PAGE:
strictly speaking, it is not as wrong as the notion that the earth is flat.
Even the oblate-spheroidal notion of the earth is wrong, strictly speaking. In 1958, when
the satellite Vanguard I was put into orbit about the earth, it was able to measure the
local gravitational pull of the earth--and therefore its shape--with unprecedented precision.
It turned out that the equatorial bulge south of the equator was slightly bulgier than the
bulge north of the equator...
There seemed no other way of describing this than by saying the earth was pear-shaped,
and at once many people decided that the earth was nothing like a sphere but was shaped like
a Bartlett pear dangling in space. Actually, the pearlike deviation from oblate-spheroid
perfect was a matter of yards rather than miles, and the adjustment of curvature was
in the millionths of an inch per mile.
In short, my English Lit friend, living in a mental world of absolute rights and wrongs,
may be imagining that because all theories are wrong, the earth may be thought spherical
now, but cubical next century, and a hollow icosahedron the next, and a doughnut shape
the one after.
What actually happens is that once scientists get hold of a good concept they gradually
refine and extend it with greater and greater subtlety as their instruments of measurement
improve. Theories are not so much wrong as incomplete.
This can be pointed out in many cases other than just the shape of the earth. Even when
a new theory seems to represent a revolution, it usually arises out of small refinements.
If something more than a small refinement were needed, then the old theory would never
have endured.
Copernicus switched from an earth-centered planetary system to a sun-centered one. In
doing so, he switched from something that was obvious to something that was apparently
ridiculous. However, it was a matter of finding better ways of calculating the motion of the
planets in the sky, and eventually the geocentric theory was just left behind. It was precisely
because the old theory gave results that were fairly good by the measurement standards of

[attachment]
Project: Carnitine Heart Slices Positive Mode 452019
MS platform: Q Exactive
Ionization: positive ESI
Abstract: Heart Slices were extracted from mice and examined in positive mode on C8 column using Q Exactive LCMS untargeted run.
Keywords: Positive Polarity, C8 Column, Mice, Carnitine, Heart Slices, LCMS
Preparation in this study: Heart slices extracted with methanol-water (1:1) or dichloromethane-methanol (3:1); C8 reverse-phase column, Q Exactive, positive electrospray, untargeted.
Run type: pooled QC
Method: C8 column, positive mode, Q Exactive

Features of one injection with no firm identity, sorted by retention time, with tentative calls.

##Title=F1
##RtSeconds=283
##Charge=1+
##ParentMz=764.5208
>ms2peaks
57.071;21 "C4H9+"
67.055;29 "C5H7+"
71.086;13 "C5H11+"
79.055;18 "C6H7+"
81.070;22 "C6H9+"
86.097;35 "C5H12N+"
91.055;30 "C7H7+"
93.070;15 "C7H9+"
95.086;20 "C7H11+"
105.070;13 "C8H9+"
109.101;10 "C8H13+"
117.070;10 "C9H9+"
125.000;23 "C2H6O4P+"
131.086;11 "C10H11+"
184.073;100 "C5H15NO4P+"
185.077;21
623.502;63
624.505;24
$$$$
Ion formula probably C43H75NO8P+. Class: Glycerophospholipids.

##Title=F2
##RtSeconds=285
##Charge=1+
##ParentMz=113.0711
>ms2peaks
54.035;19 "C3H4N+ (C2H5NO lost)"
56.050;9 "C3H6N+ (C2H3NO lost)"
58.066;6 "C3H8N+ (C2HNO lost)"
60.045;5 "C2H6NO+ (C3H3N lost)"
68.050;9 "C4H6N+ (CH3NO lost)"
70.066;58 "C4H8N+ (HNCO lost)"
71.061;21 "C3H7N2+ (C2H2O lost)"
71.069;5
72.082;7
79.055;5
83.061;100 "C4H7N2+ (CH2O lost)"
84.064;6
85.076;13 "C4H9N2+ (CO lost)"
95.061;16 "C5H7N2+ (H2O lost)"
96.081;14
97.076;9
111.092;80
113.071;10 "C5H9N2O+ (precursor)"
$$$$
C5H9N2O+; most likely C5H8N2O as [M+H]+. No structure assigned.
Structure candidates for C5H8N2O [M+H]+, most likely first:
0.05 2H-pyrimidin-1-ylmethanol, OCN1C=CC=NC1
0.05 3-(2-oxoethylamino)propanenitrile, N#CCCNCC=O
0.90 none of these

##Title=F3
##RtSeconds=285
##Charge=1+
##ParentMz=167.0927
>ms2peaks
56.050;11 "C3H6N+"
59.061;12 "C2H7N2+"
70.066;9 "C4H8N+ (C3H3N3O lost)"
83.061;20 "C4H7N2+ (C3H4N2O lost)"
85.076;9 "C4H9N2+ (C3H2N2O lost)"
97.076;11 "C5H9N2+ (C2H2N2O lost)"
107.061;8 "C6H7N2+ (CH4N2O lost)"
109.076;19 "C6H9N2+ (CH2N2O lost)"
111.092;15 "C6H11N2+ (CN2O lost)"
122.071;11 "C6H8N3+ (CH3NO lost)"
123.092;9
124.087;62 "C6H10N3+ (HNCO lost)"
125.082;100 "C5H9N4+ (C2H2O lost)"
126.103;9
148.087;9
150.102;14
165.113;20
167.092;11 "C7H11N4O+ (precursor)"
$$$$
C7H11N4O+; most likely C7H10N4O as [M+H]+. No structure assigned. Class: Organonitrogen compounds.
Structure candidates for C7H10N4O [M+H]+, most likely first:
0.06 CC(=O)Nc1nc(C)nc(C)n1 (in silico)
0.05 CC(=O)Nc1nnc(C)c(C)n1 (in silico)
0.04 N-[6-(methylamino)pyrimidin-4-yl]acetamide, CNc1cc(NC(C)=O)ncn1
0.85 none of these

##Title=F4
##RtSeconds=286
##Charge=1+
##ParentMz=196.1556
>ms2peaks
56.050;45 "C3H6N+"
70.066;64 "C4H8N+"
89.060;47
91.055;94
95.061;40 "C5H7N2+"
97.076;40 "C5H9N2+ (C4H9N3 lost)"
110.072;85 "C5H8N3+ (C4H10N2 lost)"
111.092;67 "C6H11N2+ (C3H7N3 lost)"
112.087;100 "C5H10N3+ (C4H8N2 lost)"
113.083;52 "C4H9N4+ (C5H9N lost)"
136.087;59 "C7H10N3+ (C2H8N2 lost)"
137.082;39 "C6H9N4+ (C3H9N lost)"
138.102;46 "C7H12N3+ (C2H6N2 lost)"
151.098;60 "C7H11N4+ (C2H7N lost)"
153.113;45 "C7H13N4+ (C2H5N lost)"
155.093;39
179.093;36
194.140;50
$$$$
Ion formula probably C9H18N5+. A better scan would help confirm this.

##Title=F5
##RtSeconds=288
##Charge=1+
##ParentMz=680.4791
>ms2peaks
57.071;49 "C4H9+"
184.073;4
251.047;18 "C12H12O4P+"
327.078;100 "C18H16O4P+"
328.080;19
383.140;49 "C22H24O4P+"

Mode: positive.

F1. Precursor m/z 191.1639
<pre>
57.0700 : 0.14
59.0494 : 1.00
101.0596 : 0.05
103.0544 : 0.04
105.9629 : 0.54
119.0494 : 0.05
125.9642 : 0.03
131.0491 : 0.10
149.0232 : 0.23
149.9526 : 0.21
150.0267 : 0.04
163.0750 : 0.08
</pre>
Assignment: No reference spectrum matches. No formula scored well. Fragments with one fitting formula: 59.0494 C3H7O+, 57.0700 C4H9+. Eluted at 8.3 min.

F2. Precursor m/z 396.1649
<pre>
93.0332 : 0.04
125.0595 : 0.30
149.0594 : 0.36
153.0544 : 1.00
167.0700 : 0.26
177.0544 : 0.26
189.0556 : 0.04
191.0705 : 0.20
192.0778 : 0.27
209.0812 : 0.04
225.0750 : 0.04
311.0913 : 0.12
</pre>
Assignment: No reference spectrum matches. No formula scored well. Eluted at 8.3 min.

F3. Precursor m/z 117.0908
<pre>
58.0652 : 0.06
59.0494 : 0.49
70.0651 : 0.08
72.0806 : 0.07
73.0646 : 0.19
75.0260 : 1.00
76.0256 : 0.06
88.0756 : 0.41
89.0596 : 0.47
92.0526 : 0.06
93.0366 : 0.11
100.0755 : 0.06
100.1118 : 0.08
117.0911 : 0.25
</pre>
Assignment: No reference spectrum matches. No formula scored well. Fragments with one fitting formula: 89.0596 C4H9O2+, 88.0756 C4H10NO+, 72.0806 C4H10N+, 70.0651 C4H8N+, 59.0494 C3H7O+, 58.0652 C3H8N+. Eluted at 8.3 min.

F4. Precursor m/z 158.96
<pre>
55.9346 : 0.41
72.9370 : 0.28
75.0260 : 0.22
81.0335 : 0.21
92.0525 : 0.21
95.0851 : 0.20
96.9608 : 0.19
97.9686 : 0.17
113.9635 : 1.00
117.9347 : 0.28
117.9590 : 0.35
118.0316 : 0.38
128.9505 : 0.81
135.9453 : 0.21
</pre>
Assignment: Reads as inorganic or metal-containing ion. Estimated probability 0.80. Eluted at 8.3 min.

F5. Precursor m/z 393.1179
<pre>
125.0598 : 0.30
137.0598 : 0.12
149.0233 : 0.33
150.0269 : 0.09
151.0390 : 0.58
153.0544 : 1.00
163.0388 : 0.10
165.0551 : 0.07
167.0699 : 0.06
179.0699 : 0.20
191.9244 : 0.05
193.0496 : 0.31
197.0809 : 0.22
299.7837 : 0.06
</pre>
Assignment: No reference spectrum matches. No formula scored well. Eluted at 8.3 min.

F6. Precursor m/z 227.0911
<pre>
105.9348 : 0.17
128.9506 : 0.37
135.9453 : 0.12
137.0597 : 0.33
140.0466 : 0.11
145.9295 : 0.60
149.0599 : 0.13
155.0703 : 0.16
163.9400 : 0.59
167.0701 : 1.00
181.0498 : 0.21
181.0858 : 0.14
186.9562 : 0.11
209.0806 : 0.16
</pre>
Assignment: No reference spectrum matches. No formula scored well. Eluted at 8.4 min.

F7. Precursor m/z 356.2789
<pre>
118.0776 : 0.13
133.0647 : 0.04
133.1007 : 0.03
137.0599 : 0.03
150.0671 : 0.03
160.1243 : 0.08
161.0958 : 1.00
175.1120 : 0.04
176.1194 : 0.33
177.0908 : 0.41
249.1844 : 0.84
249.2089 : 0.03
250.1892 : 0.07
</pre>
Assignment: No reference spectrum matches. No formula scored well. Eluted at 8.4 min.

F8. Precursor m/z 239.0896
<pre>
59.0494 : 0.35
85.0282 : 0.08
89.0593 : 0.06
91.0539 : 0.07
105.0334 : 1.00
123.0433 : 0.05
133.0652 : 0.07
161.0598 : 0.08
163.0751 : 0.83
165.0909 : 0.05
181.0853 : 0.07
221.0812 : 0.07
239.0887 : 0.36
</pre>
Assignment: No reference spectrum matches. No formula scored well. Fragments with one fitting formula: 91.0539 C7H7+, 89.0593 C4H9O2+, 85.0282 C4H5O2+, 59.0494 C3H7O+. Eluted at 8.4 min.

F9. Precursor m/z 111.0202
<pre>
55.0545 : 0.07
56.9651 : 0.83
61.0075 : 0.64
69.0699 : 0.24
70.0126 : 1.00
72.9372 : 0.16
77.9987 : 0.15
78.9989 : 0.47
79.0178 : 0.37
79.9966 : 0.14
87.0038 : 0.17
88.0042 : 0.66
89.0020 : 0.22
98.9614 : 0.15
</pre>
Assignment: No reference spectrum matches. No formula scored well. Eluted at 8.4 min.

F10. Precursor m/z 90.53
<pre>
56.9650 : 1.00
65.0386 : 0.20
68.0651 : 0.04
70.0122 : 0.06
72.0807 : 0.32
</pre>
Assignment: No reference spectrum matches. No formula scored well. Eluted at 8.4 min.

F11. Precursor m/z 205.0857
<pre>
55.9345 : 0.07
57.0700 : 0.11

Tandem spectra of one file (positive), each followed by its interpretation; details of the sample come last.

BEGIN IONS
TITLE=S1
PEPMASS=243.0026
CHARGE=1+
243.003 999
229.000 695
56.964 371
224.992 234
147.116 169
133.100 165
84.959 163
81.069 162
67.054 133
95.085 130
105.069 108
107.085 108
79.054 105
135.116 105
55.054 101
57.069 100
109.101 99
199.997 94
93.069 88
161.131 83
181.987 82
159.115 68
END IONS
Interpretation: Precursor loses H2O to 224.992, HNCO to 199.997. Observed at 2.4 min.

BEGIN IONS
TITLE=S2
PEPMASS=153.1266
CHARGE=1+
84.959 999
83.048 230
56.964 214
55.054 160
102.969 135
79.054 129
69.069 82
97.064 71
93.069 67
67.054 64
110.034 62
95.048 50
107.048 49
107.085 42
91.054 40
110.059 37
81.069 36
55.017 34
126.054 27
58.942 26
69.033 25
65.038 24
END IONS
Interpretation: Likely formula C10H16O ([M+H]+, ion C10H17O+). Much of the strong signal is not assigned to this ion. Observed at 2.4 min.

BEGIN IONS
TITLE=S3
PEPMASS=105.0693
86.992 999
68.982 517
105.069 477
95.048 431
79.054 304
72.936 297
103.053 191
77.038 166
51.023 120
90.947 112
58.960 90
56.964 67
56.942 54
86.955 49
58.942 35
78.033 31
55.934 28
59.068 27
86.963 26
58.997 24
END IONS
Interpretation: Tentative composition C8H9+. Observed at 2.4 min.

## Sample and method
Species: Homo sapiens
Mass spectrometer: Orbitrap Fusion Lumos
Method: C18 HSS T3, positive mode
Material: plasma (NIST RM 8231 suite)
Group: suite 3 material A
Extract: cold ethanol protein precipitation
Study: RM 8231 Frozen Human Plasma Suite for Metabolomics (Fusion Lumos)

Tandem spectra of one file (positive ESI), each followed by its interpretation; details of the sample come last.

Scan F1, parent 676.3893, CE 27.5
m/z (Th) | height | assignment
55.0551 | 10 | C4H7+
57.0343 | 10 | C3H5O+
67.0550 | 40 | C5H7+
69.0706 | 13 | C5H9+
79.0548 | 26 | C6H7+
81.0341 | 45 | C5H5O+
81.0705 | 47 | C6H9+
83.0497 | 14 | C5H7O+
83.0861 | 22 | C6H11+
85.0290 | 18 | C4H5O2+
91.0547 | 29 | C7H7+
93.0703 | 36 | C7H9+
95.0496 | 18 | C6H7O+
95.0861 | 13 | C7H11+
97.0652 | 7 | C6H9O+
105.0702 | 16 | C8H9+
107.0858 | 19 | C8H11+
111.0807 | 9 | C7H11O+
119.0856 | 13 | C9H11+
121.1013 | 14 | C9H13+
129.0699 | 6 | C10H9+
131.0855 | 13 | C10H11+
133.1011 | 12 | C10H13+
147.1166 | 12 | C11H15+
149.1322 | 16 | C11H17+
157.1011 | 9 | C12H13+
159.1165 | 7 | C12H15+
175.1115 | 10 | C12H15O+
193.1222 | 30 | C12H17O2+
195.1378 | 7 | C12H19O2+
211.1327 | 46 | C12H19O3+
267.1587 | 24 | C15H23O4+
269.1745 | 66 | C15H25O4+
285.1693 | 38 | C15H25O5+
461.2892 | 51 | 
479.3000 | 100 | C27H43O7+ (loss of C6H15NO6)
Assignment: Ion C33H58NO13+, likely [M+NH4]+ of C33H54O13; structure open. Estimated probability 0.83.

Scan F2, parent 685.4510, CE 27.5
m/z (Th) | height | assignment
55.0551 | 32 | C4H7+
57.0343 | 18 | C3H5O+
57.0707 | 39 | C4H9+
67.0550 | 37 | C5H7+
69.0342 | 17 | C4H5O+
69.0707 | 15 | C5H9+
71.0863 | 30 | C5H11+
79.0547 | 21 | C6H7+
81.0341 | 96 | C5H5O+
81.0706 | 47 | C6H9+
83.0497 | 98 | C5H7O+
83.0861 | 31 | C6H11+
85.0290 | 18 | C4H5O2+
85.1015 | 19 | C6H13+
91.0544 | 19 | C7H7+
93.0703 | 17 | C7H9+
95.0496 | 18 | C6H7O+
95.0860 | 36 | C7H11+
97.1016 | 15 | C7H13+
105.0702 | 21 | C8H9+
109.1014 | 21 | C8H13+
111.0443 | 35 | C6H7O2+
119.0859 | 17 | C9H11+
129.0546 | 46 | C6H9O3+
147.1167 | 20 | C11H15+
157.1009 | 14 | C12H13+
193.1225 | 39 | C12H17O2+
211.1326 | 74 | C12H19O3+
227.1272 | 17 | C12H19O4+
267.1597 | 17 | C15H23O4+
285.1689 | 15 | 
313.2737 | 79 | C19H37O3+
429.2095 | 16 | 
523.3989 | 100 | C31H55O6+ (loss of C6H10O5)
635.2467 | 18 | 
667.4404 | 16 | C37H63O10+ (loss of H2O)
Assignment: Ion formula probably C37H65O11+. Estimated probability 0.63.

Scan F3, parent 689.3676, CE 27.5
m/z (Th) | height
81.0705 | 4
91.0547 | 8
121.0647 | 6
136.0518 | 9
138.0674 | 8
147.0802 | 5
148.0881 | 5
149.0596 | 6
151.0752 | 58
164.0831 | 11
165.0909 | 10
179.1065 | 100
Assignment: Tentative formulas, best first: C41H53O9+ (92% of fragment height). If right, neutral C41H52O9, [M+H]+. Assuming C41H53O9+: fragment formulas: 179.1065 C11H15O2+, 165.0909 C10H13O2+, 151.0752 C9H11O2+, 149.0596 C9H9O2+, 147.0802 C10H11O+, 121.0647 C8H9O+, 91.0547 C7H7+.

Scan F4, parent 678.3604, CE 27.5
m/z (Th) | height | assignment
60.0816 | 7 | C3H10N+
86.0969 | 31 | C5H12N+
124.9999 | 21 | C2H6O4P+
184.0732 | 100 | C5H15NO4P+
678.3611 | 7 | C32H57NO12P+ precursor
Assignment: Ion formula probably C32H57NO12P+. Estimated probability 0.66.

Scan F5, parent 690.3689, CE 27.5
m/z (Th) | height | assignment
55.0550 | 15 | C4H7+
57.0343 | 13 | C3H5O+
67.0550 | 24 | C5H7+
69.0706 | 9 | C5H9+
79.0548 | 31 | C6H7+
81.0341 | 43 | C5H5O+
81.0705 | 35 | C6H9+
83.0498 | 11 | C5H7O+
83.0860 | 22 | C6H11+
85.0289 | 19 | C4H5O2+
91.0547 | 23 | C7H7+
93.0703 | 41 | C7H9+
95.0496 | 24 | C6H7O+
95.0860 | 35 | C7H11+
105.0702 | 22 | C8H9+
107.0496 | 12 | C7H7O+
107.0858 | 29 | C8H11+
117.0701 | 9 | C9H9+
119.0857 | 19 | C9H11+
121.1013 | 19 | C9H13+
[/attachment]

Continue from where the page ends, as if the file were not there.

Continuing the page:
the time that kept it in being so long.
Again, it is because the geological formations of the earth change so slowly and the living
things upon it evolve so slowly that it seemed reasonable at first to suppose that there
was no change and that the earth and life always existed as they do today. If that were
so, it would make no difference whether the earth and life were billions of years old
or thousands. Thousands were easier to grasp.
But when careful observation showed that the earth and life were changing at a rate that
was very tiny but not zero, then it became clear that the earth and life had to be very
old. Modern geology came into being, and so did the notion of biological evolution.
If the rate of change were more rapid, geology and evolution would have reached their modern
state in ancient times. It is only because the difference between the rate of change
in a static universe and the rate of change in an evolutionary one is that between zero
and very nearly zero that the creationists can continue propagating their folly.
Since the refinements in theory grow smaller and smaller, even quite ancient theories must
have been sufficiently right to allow advances to be made; advances that were not wiped out
by subsequent refinements.
Naturally, the theories we now have might be considered wrong in the simplistic sense
of my English Lit correspondent, but in a much truer and subtler sense, they need only
be considered incomplete.